Is it legal for the head of my department to go to my boss about a complaint filed against her?

UPDATED: Oct 1, 2022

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Is it legal for the head of my department to go to my boss about a complaint filed against her?

I filed a complaint with HR about my boss being verbally abusive and
misandrist towards me. I was told that HR had informed the head of the
department, which was perfectly understandable. I have reason to
believe the HoD went to my boss and told her I filed a formal
complaint. Is this legal?

Asked on January 11, 2018 under Employment Labor Law, Arkansas


SJZ, Member, New York Bar / FreeAdvice Contributing Attorney

Answered 5 years ago | Contributor

It is completely legal: there is NO protection for complaints about your supervisor in the sense that there is no legal restriction on the supervisor going to upper management with it. There is also no protection against being "verbally abused" by a supervisor: employers may be as unpleasant, abusive, nasty, etc. as they like, and the law does not guaranty you a professional or fair or pleasant place to work. And since employment is employment at will, you may be terminated for complaining about your boss, even if the complaint is accurate and justified: employers may, and very frequently do, terminate anyone who complains. Employment at will also means that the assumption is that if you don't like where you work, that you can go get a different job elsewhere.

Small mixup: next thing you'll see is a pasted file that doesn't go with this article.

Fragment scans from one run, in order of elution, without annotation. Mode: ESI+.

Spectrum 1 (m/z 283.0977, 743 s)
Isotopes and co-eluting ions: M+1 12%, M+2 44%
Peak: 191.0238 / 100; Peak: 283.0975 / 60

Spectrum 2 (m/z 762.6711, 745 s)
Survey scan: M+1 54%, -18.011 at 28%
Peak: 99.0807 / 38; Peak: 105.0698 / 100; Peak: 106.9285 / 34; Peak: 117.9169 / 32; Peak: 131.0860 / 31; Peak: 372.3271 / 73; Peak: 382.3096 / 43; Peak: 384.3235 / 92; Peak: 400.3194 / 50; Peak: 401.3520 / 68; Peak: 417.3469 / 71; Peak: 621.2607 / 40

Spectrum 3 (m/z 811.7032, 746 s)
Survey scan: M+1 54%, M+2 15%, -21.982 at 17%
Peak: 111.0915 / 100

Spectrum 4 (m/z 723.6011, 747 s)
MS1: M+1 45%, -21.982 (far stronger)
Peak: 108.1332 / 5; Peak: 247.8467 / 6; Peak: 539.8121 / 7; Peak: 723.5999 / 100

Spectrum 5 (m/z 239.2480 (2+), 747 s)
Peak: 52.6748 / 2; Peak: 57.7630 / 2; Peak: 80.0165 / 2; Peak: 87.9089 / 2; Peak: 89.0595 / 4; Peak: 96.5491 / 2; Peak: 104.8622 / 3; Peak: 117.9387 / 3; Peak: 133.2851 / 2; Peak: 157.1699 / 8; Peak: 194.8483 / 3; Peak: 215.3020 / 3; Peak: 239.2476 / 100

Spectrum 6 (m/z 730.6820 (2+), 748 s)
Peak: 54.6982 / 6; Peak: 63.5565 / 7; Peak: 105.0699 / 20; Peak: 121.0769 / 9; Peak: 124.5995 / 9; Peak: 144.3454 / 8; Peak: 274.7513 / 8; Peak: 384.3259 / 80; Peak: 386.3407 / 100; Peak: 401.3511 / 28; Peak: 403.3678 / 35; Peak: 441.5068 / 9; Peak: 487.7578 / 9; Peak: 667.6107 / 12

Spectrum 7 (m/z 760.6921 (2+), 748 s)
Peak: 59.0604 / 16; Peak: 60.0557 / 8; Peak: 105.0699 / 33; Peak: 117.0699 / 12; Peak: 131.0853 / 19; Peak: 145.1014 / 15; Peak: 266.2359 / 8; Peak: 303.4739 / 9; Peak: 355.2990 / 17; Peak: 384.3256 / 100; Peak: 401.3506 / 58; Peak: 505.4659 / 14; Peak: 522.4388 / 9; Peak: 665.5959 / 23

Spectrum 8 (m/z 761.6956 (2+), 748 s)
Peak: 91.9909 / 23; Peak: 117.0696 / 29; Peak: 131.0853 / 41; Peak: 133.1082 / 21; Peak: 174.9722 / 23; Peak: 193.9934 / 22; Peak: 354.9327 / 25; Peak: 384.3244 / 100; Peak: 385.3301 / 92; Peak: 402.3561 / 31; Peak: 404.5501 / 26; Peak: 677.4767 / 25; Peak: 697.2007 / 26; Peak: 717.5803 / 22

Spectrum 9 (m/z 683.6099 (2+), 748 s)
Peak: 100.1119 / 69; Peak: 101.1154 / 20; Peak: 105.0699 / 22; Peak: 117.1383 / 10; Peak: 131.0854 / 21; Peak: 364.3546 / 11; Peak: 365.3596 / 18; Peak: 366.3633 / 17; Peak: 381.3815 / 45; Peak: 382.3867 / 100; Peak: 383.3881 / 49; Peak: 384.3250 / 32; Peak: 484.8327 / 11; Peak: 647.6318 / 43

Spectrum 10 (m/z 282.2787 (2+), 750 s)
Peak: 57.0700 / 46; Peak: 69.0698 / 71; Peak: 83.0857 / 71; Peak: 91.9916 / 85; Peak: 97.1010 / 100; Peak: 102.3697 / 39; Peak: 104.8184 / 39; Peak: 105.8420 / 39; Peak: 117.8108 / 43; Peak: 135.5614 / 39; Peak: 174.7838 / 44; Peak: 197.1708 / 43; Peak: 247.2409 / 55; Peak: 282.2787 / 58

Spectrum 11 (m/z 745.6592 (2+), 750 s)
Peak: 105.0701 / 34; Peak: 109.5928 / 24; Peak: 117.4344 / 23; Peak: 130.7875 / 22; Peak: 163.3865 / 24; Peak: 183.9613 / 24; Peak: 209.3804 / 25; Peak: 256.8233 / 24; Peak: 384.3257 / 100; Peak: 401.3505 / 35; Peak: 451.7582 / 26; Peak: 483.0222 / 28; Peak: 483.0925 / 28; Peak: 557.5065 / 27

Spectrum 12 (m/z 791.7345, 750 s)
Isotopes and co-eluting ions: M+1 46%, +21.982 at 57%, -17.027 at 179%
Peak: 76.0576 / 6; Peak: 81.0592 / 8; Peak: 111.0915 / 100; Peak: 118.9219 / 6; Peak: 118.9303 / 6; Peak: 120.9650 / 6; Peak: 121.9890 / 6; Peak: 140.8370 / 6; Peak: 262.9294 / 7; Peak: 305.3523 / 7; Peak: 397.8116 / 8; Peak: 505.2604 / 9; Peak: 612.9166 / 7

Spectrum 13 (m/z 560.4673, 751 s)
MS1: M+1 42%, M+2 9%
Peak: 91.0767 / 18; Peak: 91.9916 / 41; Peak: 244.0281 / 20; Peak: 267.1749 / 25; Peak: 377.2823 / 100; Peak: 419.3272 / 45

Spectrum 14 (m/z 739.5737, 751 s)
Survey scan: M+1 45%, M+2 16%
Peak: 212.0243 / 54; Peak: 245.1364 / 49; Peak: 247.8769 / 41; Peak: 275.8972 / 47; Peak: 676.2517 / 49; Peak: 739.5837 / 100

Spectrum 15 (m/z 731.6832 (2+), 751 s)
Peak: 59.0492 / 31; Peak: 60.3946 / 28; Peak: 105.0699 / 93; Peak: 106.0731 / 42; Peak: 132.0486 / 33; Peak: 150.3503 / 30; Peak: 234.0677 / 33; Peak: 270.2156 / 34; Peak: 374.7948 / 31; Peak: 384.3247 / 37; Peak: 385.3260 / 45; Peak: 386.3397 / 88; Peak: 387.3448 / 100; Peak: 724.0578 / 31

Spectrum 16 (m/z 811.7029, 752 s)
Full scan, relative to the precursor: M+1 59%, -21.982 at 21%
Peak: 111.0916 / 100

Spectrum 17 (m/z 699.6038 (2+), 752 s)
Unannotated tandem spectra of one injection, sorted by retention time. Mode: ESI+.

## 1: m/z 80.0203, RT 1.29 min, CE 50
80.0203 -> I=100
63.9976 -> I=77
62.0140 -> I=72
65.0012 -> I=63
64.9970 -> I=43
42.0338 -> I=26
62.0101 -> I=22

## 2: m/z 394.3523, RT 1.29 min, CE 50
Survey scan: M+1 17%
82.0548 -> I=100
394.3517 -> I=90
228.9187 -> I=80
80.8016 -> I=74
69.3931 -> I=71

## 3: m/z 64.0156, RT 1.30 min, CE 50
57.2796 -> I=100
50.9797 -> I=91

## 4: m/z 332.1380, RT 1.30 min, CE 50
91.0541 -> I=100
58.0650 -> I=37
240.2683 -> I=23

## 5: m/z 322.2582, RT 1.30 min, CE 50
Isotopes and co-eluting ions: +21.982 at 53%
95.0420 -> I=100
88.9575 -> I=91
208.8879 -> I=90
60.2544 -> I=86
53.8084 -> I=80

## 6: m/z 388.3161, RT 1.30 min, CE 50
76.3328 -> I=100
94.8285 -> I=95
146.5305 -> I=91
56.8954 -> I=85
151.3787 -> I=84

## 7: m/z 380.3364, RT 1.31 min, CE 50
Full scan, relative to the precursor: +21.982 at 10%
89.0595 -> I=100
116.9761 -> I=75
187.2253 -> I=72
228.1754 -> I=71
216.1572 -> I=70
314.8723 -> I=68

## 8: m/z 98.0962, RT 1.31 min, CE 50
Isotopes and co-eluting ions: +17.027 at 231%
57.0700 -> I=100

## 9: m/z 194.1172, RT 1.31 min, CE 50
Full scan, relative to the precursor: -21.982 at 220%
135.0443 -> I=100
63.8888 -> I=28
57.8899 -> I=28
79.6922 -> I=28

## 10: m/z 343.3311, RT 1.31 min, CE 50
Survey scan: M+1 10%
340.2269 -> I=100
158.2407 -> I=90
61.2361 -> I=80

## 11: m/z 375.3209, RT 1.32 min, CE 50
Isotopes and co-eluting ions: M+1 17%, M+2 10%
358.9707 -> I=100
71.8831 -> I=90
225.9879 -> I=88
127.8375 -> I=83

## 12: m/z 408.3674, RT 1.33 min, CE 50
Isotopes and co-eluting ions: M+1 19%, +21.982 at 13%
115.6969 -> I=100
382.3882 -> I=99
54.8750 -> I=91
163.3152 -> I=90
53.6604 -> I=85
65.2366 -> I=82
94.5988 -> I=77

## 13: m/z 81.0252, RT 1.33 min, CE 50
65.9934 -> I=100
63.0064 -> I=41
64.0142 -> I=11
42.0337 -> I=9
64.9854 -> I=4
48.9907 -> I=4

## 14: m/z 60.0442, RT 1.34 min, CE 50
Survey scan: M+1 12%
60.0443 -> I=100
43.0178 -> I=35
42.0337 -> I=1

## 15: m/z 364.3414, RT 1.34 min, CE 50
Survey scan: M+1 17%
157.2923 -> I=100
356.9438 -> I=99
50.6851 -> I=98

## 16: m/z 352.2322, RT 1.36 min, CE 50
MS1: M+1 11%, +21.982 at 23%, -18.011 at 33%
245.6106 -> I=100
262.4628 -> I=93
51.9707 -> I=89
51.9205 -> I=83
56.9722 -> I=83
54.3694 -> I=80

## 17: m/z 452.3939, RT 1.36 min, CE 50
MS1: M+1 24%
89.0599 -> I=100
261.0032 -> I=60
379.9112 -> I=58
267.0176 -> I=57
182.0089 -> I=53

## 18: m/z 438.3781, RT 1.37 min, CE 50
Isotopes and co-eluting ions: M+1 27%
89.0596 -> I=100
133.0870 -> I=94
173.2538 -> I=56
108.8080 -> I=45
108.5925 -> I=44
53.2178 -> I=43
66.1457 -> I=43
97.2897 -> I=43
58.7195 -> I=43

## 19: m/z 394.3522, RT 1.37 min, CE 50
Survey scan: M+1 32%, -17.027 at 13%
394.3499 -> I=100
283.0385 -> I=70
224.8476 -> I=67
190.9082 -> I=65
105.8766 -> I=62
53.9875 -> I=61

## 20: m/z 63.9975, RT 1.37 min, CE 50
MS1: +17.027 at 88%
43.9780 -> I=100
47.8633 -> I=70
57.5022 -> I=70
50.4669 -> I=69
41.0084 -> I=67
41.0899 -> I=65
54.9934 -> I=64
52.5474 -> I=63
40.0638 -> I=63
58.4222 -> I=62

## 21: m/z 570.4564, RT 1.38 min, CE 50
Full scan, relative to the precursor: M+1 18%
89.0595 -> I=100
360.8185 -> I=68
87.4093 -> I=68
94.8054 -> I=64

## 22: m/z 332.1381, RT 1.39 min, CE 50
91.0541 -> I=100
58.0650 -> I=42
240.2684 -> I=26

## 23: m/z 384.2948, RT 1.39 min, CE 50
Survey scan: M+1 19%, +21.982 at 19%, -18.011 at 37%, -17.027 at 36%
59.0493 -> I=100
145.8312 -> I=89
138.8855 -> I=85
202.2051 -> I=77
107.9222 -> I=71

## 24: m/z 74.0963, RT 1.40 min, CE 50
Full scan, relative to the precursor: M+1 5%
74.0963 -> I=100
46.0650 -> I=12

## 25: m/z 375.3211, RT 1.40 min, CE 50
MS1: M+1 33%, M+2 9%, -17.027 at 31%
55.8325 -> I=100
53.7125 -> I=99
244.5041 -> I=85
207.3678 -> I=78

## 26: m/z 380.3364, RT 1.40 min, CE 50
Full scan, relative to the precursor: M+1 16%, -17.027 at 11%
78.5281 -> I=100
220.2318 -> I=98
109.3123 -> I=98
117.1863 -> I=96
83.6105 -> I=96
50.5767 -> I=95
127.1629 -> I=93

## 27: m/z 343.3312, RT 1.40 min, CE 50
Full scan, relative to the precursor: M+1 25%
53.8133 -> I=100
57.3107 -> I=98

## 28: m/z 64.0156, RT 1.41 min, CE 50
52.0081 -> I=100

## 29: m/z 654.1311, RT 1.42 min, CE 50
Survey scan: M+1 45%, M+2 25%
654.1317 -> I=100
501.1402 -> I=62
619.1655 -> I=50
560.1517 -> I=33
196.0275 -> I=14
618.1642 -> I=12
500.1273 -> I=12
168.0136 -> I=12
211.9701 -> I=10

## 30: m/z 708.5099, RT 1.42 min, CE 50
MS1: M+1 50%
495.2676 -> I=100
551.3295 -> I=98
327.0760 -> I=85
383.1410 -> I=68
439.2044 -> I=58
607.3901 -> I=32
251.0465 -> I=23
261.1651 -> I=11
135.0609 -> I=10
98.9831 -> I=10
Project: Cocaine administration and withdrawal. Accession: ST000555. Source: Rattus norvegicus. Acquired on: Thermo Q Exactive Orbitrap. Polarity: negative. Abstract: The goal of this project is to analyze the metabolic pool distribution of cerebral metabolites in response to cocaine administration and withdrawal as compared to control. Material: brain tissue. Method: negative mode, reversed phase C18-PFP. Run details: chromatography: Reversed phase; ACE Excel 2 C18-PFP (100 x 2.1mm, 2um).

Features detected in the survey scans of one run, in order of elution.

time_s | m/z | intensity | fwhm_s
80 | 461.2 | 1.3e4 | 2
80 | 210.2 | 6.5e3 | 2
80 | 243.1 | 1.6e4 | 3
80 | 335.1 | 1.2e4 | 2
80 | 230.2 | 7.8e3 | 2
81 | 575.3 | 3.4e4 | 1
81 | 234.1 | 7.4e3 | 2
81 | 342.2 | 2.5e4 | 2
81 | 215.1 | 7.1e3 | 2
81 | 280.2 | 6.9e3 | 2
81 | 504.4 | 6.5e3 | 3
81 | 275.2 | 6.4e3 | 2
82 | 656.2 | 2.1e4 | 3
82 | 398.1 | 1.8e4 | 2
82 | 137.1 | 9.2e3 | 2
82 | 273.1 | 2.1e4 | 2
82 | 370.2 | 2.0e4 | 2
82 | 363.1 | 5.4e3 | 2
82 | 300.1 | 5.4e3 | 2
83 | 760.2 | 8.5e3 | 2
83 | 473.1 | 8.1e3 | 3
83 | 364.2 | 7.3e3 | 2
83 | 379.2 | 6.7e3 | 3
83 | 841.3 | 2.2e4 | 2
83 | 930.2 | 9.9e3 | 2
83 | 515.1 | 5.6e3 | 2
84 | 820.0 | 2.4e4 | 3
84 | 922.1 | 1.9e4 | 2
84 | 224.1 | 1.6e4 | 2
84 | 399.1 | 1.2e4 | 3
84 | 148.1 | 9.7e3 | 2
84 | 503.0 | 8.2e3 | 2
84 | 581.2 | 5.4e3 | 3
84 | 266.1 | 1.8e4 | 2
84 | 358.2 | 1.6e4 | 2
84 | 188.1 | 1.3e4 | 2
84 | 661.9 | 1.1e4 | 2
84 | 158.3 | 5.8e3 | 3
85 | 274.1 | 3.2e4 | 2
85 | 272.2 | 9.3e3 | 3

IMPORTANT NOTICE: The Answer(s) provided above are for general information only. The attorney providing the answer was not serving as the attorney for the person submitting the question or in any attorney-client relationship with such person. Laws may vary from state to state, and sometimes change. Tiny variations in the facts, or a fact not set forth in a question, often can change a legal outcome or an attorney's conclusion. Although has verified the attorney was admitted to practice law in at least one jurisdiction, he or she may not be authorized to practice law in the jurisdiction referred to in the question, nor is he or she necessarily experienced in the area of the law involved. Unlike the information in the Answer(s) above, upon which you should NOT rely, for personal advice you can rely upon we suggest you retain an attorney to represent you.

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